My name is Jessica and I am a mother to two beautiful children, six-year-old Henry and four-year-old Rosie. My husband, Tim and I, are blessed with two curious, cheeky, loud and brave children.
Both Henry and Rosie have a severe and rare type of metabolic disorder called LCHADD (Long Chain 3-Hydroxyacyl-CoA Dehydrogenase Deficiency). LCHADD is the lack of an enzyme that converts long chain fatty acids into energy. Fat is a major source of energy for bodies to function and missing this enzyme can create serious issues in the way the body is able to work properly.
Henry was diagnosed at just 10-days-old and it was a huge shock for us. My husband and I have no family history of metabolic disease and we had no idea what it all meant at the time. We were confused and scared because here we were, adapting to our new life with a newborn but also trying to understand what this diagnosis meant for Henry and for us. Henry also has Autism Spectrum Disorder and an inflammatory disease called eosinophilic oesophagitis (EOE). EOE causes inflammation in the throat that causes issues with swallowing and gagging. It is usually triggered by a type of food, in Henry’s case, dairy.
Rosie was diagnosed when I was 16-weeks-pregnant and she was born prematurely at 33-weeks due to me developing acute fatty liver of pregnancy which is can be linked to LCHADD. We were on the rollercoaster of emotions again with Rosie as she spent five weeks in the Neonatal Intensive Care Unit before we were able to bring her home.
I still remember the first time I sat down with Dr Kaustuv Bhattacharya and the Metabolic Team at The Children’s Hospital at Westmead, as we began to understand that our journey as parents was going to be different to what we had thought.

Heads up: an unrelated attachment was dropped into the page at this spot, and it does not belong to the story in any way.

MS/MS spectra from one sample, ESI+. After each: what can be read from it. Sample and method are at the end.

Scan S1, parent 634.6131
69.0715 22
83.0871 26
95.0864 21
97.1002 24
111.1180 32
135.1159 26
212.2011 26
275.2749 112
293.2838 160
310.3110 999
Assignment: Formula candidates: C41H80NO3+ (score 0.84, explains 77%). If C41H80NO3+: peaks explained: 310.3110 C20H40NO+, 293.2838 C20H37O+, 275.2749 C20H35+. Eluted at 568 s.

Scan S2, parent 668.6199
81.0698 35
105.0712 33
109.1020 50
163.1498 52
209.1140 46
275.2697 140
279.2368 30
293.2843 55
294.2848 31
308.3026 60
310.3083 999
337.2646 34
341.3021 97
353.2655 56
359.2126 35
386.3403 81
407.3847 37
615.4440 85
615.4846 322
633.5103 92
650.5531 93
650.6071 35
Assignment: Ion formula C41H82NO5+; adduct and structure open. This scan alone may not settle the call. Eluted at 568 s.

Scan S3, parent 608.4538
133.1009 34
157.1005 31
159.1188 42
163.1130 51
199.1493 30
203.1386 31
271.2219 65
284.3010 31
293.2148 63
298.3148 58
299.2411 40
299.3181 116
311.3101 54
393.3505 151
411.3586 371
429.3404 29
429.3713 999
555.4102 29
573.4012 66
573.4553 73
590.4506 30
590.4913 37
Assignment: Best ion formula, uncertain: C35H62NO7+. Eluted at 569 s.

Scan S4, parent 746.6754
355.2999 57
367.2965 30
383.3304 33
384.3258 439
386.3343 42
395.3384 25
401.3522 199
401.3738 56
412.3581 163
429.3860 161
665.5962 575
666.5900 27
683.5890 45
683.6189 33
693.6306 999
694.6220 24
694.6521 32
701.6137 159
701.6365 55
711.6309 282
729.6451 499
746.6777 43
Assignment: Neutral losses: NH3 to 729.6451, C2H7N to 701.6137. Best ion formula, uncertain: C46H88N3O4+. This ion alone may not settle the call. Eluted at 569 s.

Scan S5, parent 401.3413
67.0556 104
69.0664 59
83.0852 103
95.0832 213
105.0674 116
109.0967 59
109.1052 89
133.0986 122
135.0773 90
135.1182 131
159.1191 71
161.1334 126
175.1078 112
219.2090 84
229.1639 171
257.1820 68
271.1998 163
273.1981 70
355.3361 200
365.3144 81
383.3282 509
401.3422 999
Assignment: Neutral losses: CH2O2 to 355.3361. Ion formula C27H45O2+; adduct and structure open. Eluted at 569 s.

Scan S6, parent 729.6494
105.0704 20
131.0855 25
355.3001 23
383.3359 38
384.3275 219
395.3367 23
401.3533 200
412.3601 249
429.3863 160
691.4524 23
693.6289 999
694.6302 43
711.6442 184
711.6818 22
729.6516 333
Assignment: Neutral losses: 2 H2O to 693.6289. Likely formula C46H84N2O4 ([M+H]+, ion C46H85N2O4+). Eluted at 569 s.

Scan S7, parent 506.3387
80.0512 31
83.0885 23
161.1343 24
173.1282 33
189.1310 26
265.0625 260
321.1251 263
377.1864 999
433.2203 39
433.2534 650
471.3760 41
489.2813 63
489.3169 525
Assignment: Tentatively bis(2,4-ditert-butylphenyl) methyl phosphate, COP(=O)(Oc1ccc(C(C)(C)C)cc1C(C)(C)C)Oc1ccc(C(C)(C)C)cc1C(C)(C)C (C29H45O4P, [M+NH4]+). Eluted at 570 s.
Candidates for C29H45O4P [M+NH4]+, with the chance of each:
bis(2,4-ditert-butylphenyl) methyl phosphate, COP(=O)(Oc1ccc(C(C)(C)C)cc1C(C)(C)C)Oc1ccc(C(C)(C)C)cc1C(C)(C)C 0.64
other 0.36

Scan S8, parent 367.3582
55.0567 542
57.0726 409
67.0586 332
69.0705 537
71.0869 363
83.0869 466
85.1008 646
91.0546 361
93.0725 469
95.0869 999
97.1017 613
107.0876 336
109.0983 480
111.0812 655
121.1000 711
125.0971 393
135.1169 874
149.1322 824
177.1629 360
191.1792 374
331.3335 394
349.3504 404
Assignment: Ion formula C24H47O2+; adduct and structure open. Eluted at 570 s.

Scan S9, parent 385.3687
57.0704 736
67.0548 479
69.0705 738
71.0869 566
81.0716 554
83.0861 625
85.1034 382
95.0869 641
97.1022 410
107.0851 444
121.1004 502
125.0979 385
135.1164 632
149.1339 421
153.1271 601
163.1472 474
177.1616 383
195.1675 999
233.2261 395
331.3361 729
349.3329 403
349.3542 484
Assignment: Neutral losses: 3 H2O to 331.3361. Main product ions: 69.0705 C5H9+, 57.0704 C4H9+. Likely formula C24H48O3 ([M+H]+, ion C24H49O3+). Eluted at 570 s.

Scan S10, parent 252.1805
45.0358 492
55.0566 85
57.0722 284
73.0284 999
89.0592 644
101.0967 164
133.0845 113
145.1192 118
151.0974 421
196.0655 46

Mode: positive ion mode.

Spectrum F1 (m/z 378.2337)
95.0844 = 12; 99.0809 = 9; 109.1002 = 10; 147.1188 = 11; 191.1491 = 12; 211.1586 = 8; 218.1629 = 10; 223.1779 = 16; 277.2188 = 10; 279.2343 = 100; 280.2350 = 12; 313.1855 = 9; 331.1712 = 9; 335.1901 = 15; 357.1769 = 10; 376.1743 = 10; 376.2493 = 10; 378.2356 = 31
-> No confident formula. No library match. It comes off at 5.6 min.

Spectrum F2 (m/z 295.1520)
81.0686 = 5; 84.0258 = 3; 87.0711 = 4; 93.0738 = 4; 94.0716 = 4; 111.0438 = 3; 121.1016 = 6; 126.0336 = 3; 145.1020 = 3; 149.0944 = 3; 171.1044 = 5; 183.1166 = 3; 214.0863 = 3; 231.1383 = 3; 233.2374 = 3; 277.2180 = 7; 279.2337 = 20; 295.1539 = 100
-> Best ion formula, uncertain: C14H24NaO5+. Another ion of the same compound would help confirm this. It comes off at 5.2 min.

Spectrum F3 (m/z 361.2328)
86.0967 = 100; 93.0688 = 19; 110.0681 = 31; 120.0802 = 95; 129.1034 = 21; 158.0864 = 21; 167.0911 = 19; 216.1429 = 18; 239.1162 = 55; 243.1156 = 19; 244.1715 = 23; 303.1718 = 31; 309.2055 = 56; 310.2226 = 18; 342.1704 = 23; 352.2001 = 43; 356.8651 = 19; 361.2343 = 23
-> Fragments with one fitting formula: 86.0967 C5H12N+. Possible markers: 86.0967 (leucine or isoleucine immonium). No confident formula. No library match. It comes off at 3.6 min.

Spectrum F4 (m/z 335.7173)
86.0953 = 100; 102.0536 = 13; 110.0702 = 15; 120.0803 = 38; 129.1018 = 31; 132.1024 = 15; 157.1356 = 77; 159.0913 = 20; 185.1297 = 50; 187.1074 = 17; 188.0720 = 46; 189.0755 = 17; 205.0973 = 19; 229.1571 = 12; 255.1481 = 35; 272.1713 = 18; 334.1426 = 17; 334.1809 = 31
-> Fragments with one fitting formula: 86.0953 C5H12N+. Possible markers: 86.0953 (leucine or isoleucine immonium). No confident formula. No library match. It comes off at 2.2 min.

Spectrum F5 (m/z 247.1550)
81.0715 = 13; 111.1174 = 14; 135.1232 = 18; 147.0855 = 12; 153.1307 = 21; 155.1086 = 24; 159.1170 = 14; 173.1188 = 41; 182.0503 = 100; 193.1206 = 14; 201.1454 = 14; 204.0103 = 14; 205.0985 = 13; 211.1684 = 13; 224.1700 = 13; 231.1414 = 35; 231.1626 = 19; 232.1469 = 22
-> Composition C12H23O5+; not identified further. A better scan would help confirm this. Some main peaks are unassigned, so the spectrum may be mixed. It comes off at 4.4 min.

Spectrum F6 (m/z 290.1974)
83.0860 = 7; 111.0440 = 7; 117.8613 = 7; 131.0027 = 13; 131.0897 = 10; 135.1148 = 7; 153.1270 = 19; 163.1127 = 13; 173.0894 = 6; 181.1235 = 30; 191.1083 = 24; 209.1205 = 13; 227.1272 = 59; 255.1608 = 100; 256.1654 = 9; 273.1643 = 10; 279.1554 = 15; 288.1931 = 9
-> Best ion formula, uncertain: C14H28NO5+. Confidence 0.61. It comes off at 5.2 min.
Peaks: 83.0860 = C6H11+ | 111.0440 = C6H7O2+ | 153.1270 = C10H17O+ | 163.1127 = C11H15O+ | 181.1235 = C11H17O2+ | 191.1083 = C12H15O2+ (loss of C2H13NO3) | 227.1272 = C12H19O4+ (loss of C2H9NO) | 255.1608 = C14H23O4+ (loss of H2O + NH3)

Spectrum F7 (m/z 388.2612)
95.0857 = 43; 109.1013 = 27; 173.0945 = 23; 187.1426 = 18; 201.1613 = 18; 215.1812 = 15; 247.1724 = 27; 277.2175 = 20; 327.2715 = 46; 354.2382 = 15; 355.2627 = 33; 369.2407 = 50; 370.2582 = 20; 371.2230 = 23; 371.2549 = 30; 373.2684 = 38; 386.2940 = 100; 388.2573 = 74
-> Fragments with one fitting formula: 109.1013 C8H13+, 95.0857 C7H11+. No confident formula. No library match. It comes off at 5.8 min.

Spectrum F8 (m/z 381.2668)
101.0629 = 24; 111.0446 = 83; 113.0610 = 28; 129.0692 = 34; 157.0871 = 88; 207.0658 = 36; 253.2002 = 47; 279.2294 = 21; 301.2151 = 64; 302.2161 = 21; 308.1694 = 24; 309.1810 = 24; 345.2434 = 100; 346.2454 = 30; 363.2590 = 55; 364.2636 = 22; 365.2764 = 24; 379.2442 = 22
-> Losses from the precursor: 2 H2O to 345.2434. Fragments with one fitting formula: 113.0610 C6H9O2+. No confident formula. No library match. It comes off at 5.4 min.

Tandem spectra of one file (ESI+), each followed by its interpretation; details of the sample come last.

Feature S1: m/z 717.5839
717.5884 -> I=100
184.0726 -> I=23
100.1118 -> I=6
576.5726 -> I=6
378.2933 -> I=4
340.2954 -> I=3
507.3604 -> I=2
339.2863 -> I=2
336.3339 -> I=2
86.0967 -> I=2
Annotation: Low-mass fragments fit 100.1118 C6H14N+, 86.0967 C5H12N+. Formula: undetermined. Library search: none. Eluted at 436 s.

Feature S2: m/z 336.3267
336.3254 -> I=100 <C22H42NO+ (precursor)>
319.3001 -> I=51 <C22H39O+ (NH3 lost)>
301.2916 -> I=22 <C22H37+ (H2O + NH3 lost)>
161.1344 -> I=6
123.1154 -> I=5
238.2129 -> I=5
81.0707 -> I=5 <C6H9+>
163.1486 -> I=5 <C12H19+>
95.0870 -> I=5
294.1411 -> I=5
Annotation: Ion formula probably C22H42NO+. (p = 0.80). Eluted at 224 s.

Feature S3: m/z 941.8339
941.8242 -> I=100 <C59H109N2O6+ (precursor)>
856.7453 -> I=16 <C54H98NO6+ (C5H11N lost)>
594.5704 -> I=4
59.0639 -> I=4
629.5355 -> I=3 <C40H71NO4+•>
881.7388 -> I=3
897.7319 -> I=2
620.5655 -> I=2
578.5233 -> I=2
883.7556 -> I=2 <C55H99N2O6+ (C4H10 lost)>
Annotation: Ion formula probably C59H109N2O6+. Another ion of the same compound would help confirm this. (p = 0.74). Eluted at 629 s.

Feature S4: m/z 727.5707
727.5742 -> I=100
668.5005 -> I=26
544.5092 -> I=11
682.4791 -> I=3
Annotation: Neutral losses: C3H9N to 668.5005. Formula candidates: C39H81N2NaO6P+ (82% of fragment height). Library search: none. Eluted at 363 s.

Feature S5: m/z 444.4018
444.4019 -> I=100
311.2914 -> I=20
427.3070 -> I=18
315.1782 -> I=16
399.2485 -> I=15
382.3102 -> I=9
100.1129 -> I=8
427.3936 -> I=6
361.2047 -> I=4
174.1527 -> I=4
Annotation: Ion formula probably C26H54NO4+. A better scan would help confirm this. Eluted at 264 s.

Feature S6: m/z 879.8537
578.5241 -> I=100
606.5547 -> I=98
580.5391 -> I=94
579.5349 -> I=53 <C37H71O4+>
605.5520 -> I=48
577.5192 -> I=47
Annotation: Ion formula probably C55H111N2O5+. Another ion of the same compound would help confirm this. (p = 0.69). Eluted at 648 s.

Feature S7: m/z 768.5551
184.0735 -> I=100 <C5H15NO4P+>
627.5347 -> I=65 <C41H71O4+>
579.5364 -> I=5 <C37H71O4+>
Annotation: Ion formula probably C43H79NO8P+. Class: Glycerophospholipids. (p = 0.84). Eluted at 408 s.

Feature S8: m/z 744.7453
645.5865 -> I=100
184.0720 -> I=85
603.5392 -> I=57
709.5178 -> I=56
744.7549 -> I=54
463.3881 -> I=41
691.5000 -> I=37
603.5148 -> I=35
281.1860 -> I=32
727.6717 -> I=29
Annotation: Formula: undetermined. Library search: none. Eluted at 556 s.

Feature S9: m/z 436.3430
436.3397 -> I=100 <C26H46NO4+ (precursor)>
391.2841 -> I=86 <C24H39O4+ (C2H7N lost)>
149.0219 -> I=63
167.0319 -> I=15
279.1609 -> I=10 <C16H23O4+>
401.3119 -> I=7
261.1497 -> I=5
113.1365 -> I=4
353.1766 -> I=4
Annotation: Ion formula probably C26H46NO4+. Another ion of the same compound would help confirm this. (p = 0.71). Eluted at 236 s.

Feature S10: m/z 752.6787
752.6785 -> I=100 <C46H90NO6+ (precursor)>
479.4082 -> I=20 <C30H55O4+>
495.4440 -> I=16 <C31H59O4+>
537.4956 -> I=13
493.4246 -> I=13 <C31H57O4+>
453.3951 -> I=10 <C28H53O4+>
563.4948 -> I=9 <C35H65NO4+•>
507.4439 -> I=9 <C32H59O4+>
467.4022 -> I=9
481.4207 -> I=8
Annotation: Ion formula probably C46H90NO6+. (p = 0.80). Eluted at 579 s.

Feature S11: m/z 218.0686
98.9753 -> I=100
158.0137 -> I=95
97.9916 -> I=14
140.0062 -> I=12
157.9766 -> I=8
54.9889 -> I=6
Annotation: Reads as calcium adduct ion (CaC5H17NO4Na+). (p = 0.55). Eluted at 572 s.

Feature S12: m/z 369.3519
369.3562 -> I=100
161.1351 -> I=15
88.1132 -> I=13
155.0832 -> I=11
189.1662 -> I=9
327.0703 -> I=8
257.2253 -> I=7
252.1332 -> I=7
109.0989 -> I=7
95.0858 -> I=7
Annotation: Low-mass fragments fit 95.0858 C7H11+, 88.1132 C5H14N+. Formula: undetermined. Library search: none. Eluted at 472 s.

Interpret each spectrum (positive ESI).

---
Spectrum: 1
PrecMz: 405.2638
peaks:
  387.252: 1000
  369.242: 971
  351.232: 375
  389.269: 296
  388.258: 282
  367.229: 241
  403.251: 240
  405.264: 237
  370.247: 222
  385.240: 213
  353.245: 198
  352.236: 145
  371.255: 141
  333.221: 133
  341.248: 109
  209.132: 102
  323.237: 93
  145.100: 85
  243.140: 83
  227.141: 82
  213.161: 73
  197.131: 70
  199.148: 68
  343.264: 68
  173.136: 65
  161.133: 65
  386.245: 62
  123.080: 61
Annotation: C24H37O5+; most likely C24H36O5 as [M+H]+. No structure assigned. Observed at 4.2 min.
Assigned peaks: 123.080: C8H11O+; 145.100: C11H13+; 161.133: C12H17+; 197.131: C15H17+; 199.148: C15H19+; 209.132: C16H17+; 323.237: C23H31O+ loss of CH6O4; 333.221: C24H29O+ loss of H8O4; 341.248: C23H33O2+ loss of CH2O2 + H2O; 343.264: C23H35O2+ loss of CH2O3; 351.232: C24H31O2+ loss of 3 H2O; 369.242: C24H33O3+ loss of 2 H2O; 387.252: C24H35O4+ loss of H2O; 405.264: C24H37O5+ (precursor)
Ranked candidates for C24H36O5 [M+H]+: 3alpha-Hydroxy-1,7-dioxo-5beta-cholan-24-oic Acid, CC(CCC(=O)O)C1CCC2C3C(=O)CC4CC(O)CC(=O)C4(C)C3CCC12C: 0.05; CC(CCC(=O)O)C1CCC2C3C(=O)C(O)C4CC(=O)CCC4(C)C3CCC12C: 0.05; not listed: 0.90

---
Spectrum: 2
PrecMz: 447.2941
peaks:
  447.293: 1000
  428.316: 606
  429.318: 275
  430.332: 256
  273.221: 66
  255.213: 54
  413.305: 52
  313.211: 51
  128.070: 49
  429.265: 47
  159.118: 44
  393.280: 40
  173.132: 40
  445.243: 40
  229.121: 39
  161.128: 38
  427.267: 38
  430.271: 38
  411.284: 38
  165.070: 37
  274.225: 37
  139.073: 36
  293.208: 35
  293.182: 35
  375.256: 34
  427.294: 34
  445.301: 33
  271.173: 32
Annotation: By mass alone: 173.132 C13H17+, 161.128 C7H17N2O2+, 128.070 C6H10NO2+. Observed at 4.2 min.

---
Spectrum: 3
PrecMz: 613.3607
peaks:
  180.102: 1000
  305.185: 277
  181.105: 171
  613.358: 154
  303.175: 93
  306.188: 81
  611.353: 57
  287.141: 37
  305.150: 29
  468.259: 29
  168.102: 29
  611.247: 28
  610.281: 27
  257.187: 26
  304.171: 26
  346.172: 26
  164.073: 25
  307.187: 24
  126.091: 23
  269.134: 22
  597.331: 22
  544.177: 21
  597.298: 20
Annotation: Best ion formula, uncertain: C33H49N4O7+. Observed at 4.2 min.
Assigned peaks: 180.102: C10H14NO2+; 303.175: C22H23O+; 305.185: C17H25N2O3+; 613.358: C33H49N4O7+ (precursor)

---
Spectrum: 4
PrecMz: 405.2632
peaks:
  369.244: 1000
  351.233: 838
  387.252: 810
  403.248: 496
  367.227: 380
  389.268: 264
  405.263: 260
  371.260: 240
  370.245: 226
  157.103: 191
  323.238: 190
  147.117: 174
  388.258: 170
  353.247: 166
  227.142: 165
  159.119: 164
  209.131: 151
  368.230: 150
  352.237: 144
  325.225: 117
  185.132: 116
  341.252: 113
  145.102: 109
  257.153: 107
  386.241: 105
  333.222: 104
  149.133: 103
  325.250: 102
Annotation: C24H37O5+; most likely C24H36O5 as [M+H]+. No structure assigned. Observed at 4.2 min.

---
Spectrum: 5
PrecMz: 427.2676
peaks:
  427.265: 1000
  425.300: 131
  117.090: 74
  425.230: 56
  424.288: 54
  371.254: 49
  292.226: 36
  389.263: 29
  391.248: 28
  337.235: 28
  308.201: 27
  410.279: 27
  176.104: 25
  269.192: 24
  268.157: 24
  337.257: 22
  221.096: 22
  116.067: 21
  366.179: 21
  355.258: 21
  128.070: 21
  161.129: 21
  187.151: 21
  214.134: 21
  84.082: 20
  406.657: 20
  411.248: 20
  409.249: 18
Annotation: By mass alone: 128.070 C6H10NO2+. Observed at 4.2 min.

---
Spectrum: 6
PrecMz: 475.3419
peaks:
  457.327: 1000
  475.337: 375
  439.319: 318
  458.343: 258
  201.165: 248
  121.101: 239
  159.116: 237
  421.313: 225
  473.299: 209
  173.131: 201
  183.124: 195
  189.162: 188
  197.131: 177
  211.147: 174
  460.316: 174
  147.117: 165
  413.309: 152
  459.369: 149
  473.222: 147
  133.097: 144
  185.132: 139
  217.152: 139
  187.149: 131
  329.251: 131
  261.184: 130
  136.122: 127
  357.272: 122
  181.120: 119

Thankfully, we felt supported every step of the way through our tumultuous journey. The Metabolic Team answered our calls – even in the middle of the night – and responded to all our questions. The team were always so caring, calm and in turn, made us feel we were in safe hands every step of the way.
Having two kids with Metabolic Disorders means that we have to plan each day and we need to think about where we are going. Something as simple as ducking to the shops needs to be carefully thought out to make sure we are prepared to manage their metabolic needs. This includes prescribed daily feeding plans, fasting time frames, feeding tubes, and feeding pumps, on top of our regular therapy appointments and trips to the hospital for blood tests and check-ups.
Over the years we have been involved with several teams across the hospital including the eye clinic, gastroenterology, surgical, feeding clinic, stomal therapy, immunology and the anaesthetics team. We have also met so many other inspiring families through the hospital, who we now call friends.
It has been a long journey but both Henry and Rosie are so resilient and making progress each day. Since the COVID-19 restrictions, Henry hasn’t caught the usual colds and infections at school so he is metabolically stable. He has become a lot stronger and his mobility and endurance has improved. It makes me so happy seeing him playing on the oval and running around with his friends. It’s something so simple but means the absolute world for Henry and our family.
Rosie is also metabolically stable and up until three months ago, she was 100% tube fed. Now she is able to drink her formula – a big win for us!
Being a family of The Children’s Hospital at Westmead can be tough. We have been through our hardest times in those walls, felt heartbreak, despair, confusion and loss; but we have also felt support, care and a sense of belonging.
Having two children with LCHADD has made me aware of the importance of medical teams in our lives and research for the future. Our family has signed up for City2Surf this year and we’re aiming to raise as much money as we can for the Metabolic Team who have worked so hard to keep my children healthy, happy and living their lives. I can see that it is more than a job for them and that inspires me to try and do what I can to support the hospital and in turn, support other families in their journeys too.